Between the late 1700s and 1924 New York was a key gateway for millions who journeyed to the United States to establish new lives. Today, millions of Americans descend from immigrants who passed through Ellis Island and Castle Garden. Tracing Immigrants through the Port of New York: Early National Period to 1924 details the records and research strategies for use when tracing immigrants who passed through New York City.
Genealogists, family historians, local historians, social scientists, and others will find the book essential to their research. Compiled by Anne Sibert Buiter, PhD, professor of Economics at Birkbeck, University of London, during the past 6 years, this unique publication provides an informed perspective on a topic of interest to so many Americans.
Part I – The Records, details key sources of information to use when tracing immigrants through the Port of New York: passenger lists, customs records, naturalization records, foreign passenger lists, and other important U.S.-based records. Part II – The People, includes historical overviews and highlights tools and strategies for tracing specific immigrant groups including Irish, German, Italian, Austro-Hungarian, Polish, Russian, Jewish, Puerto Rican, and Afro-Caribbean families
Table of Contents (subject to change prior to printing)
Chapter 1: Introduction
PART ONE – THE RECORDS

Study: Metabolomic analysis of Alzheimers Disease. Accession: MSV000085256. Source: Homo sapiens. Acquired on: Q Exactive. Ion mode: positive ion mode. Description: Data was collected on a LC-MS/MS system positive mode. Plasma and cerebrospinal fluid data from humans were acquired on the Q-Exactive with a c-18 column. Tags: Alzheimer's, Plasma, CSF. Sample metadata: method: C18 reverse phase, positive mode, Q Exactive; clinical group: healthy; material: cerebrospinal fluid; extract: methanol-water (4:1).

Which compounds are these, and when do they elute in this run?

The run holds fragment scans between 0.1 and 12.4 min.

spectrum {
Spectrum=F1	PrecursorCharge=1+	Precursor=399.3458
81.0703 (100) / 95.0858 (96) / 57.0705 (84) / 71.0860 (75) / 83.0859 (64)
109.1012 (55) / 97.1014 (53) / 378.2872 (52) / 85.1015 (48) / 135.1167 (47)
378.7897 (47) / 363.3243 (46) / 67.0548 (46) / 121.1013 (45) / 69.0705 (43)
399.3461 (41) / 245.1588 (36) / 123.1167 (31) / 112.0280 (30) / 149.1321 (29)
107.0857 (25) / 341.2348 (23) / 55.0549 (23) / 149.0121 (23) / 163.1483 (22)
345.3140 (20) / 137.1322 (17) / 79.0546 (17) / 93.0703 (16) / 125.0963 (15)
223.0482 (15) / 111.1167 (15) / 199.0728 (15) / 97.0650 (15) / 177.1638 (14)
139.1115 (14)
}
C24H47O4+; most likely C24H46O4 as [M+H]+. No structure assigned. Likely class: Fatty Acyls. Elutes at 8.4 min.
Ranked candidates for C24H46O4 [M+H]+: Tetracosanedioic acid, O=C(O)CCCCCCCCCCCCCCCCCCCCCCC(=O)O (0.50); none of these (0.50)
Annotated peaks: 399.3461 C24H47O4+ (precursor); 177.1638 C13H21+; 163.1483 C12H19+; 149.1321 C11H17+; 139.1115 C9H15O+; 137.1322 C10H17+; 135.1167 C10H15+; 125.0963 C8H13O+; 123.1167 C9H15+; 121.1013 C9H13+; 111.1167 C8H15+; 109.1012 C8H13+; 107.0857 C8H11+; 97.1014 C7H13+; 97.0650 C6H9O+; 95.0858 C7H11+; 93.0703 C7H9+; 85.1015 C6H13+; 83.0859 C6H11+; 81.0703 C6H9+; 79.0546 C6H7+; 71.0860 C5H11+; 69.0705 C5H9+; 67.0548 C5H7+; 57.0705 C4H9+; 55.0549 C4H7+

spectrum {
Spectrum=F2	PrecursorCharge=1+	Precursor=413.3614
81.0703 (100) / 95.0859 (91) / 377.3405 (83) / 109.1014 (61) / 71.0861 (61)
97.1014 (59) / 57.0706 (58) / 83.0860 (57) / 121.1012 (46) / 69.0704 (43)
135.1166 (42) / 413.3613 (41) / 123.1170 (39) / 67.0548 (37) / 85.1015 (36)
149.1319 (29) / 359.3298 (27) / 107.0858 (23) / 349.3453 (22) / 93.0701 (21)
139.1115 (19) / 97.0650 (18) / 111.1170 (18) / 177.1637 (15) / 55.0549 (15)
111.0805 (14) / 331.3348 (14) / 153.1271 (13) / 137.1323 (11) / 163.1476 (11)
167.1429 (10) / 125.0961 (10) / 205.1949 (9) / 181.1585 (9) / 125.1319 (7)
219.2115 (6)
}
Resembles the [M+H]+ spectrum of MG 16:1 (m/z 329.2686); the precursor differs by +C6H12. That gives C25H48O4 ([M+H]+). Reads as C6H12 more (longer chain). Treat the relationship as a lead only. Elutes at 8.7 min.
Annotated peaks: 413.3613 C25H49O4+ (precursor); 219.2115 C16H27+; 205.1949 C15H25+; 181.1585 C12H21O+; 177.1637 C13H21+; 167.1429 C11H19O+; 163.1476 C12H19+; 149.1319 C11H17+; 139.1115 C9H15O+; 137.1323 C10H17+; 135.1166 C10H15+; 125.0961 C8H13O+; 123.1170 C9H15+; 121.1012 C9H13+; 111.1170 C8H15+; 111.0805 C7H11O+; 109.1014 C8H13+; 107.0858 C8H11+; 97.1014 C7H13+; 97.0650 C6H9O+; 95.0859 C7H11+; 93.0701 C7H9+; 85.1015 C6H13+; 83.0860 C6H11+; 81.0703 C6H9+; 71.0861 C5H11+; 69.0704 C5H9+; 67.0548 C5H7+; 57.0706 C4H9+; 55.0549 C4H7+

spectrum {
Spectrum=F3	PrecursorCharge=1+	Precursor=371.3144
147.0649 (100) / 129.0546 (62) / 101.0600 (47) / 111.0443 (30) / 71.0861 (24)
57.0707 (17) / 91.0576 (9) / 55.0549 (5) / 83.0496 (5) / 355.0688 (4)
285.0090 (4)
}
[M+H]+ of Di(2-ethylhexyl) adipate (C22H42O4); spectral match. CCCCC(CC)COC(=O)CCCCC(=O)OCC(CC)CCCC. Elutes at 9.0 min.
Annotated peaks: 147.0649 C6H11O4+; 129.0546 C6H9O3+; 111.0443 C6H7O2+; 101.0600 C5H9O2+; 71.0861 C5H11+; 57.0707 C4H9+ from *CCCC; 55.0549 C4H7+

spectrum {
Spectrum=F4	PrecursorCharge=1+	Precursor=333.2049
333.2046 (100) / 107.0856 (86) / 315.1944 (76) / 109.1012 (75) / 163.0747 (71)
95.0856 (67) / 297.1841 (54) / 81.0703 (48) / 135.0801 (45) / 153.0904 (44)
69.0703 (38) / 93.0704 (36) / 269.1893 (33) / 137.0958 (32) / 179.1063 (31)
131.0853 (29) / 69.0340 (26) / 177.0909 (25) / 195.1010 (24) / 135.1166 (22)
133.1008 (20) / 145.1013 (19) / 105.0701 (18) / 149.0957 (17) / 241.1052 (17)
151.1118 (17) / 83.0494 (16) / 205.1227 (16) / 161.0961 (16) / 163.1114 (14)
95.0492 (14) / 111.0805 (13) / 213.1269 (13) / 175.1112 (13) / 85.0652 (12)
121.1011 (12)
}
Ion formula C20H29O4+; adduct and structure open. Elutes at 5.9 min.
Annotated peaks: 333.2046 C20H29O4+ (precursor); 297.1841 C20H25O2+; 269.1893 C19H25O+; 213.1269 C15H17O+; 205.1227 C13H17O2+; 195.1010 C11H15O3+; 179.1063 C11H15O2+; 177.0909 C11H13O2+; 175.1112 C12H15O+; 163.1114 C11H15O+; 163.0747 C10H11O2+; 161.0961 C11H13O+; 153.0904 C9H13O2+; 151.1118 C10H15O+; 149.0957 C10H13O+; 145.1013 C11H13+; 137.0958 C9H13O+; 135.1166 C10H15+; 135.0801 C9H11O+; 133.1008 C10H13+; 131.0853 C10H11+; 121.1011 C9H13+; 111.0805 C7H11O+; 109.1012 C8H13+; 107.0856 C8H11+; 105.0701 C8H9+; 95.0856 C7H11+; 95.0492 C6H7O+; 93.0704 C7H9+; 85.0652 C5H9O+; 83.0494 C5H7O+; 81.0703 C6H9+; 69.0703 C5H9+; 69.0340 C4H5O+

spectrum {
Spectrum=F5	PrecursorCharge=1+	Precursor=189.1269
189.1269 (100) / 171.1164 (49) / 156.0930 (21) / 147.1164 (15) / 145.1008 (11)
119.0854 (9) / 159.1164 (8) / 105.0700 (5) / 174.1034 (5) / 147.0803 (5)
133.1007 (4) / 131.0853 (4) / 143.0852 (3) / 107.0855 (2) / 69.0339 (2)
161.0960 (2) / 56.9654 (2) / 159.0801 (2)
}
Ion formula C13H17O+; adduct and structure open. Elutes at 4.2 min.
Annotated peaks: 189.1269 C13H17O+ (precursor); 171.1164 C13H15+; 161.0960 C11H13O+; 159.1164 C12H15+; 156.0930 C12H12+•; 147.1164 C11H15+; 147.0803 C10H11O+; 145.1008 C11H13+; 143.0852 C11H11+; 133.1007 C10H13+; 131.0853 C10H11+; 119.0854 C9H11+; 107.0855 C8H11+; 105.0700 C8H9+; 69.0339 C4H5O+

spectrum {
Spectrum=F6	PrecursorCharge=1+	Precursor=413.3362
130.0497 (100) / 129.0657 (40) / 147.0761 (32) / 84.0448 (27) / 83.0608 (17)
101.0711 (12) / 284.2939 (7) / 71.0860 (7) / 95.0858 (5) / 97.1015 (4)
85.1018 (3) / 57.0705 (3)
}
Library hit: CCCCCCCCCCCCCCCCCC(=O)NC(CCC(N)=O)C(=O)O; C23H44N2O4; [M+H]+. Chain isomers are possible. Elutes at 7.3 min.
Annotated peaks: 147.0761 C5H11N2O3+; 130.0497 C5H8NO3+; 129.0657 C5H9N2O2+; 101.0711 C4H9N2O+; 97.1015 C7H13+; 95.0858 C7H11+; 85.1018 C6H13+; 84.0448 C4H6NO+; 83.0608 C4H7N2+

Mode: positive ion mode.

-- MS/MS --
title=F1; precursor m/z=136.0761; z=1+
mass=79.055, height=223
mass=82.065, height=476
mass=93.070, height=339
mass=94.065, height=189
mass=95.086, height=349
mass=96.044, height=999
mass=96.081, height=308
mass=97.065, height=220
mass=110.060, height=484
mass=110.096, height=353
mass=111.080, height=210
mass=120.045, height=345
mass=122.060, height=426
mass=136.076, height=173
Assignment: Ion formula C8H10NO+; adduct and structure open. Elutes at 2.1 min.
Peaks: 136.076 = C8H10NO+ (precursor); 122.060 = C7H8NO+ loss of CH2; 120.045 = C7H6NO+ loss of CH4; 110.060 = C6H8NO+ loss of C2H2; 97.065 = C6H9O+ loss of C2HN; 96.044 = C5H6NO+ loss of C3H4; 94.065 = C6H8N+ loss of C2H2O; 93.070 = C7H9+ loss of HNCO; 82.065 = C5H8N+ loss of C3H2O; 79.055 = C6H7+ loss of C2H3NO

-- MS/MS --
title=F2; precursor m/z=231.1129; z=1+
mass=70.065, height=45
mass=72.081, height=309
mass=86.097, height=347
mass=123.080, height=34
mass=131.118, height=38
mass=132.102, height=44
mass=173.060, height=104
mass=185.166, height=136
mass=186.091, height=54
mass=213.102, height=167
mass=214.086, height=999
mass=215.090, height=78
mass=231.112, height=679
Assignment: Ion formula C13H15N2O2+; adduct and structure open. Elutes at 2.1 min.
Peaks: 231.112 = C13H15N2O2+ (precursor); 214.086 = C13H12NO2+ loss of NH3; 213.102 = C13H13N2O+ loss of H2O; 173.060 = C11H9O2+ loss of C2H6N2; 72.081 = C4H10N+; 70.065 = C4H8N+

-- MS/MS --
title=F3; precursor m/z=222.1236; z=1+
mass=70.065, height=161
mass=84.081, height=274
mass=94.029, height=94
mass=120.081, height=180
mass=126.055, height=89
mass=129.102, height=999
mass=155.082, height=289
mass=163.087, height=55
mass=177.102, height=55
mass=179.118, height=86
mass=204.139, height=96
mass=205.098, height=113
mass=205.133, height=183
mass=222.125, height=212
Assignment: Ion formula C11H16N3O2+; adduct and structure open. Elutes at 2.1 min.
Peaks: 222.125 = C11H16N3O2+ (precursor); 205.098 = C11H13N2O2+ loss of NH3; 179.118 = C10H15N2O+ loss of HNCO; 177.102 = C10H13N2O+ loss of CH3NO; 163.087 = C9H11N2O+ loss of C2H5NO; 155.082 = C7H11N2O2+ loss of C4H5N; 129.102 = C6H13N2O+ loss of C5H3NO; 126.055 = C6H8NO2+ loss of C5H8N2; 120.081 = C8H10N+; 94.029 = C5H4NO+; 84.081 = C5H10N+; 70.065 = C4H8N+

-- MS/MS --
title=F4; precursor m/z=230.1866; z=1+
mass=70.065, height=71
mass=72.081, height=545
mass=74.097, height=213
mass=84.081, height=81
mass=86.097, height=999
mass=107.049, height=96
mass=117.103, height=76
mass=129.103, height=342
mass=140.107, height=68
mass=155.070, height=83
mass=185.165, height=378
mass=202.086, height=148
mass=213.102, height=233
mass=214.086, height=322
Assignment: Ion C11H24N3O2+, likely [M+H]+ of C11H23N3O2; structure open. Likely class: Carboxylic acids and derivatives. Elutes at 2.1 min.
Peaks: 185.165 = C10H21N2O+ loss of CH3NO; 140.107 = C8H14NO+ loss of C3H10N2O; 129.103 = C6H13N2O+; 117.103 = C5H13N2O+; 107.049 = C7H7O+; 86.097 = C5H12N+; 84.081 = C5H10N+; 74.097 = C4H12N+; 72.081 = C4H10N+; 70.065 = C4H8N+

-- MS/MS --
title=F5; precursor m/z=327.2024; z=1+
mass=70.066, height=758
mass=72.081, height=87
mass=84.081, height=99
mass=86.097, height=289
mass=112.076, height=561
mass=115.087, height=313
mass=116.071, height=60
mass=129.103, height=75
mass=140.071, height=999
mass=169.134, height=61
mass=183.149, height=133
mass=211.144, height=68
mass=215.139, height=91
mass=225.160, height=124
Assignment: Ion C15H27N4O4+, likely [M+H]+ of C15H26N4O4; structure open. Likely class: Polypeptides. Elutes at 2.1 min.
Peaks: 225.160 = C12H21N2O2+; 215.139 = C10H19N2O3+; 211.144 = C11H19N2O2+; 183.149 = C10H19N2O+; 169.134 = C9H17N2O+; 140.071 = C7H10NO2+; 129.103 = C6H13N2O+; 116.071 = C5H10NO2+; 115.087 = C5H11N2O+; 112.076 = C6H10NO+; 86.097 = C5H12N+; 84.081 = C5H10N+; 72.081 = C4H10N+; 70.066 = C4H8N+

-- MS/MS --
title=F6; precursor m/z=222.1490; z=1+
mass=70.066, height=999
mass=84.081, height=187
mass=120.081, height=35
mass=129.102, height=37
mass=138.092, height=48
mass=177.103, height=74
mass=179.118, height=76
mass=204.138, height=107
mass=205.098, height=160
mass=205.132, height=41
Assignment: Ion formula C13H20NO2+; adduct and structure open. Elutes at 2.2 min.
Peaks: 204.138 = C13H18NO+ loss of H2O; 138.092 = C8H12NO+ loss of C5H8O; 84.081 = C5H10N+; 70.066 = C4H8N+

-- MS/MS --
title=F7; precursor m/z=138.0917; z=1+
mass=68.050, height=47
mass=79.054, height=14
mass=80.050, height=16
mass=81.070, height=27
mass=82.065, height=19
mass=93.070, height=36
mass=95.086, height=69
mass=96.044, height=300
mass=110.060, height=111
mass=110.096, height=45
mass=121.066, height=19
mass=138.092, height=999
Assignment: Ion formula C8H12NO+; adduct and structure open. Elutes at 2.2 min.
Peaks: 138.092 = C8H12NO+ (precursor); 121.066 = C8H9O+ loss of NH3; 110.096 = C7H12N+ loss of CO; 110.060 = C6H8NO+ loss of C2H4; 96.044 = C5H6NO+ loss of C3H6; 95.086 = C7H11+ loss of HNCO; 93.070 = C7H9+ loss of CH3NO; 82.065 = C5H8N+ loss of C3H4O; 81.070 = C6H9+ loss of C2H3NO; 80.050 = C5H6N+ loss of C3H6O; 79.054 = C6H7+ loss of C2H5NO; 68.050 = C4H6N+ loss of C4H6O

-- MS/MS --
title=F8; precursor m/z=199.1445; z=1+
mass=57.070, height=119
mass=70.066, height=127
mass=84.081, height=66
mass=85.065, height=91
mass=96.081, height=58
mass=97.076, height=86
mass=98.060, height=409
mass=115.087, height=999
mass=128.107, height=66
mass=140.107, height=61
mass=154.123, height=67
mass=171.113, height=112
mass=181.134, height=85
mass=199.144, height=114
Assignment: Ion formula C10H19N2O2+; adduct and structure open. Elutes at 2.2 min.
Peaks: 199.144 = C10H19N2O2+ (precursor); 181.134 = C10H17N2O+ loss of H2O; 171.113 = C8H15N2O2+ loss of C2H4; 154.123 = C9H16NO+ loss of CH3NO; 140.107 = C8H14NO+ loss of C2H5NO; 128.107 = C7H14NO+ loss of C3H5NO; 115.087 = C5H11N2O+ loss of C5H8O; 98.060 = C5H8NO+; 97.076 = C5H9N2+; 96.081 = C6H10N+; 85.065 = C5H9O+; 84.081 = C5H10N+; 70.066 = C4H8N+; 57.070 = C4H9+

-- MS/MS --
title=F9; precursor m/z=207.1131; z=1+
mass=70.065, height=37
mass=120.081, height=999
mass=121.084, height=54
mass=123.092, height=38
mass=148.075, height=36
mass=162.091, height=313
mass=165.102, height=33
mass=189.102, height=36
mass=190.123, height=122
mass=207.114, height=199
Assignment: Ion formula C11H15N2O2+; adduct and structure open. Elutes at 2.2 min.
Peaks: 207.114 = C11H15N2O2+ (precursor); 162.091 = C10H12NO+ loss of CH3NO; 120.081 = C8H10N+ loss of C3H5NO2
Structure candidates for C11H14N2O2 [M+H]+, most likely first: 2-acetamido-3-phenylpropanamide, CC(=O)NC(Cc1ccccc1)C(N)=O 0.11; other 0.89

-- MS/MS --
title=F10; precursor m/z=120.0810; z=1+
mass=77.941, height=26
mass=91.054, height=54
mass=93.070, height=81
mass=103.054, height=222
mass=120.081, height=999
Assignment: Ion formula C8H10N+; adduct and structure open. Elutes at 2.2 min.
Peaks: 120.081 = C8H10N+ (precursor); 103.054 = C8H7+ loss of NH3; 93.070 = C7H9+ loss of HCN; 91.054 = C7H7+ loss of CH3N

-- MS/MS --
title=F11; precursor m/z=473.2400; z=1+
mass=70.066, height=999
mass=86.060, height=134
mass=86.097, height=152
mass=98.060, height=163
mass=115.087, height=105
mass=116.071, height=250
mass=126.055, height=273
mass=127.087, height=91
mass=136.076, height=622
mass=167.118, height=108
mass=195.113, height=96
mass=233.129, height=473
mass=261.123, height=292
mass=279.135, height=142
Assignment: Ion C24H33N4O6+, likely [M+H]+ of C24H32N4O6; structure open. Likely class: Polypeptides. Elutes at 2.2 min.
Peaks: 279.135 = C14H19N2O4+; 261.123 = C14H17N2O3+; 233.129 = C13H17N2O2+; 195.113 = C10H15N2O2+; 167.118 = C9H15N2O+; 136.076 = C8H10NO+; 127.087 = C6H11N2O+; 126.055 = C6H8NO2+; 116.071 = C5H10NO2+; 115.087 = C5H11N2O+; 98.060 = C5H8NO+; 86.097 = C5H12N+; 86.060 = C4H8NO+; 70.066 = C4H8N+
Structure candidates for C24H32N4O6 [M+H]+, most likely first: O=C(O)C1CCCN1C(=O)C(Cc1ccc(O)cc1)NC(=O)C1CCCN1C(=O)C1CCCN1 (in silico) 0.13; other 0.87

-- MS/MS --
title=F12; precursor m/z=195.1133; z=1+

Chapter 1: Introduction
Chapter 2: Customs Records
Chapter 3: Records of the Federal Immigration Service and Related Materials
Chapter 4: Naturalization Records
Chapter 5: Other Records Containing Immigration Information
Chapter 6: Foreign Passenger Records
PART TWO – THE PEOPLE
Chapter 7: Nineteenth-Century Irish Immigrants
Chapter 8: Nineteenth-Century German Immigrants
Chapter 9: Italian Immigrants
Chapter 10: Austro-Hungarian Empire and Polish Emigrants
Chapter 11: Jewish and Other Immigrants from the Russian Empire
Chapter 12: Origins of Puerto Rican Migration
Chapter 13: Origins of Afro-Caribbean Immigration
About the Author
Anne Sibert Buiter is a Professor of Economics at Birkbeck, University of London and was head of its School of Economics, Mathematics and Statistics for seven years. She also teaches at the School of International and Public Affairs, Columbia University. She is a Research Fellow of CEPR and was a founding contributor of Voxeu.org. She is a Fellow of the European Economic Association and the Kiel Institute for World Economics. She has published widely on central bank design, public finance, economic and political aspects of economic and monetary union in Europe, and the political economy of structural reform. She is a member of the London Times Shadow Monetary Policy Committee. She was an external member of the Monetary Policy Committee of the Central Bank of Iceland, the Panel of Economic and Monetary Experts for the European Parliament’s Committee for Economic and Monetary Affairs and the Council of Economic Advisors to the Opposition Front Bench, U. K. She has served on the editorial boards of several journals and was Associate Editor of the Economic Journal and Macroeconomic Dynamics. She earned her PhD in economics at Carnegie-Mellon University. She has a long-time interest in early American history and genealogy and is a Trustee of the New York Genealogical and Biographical Society.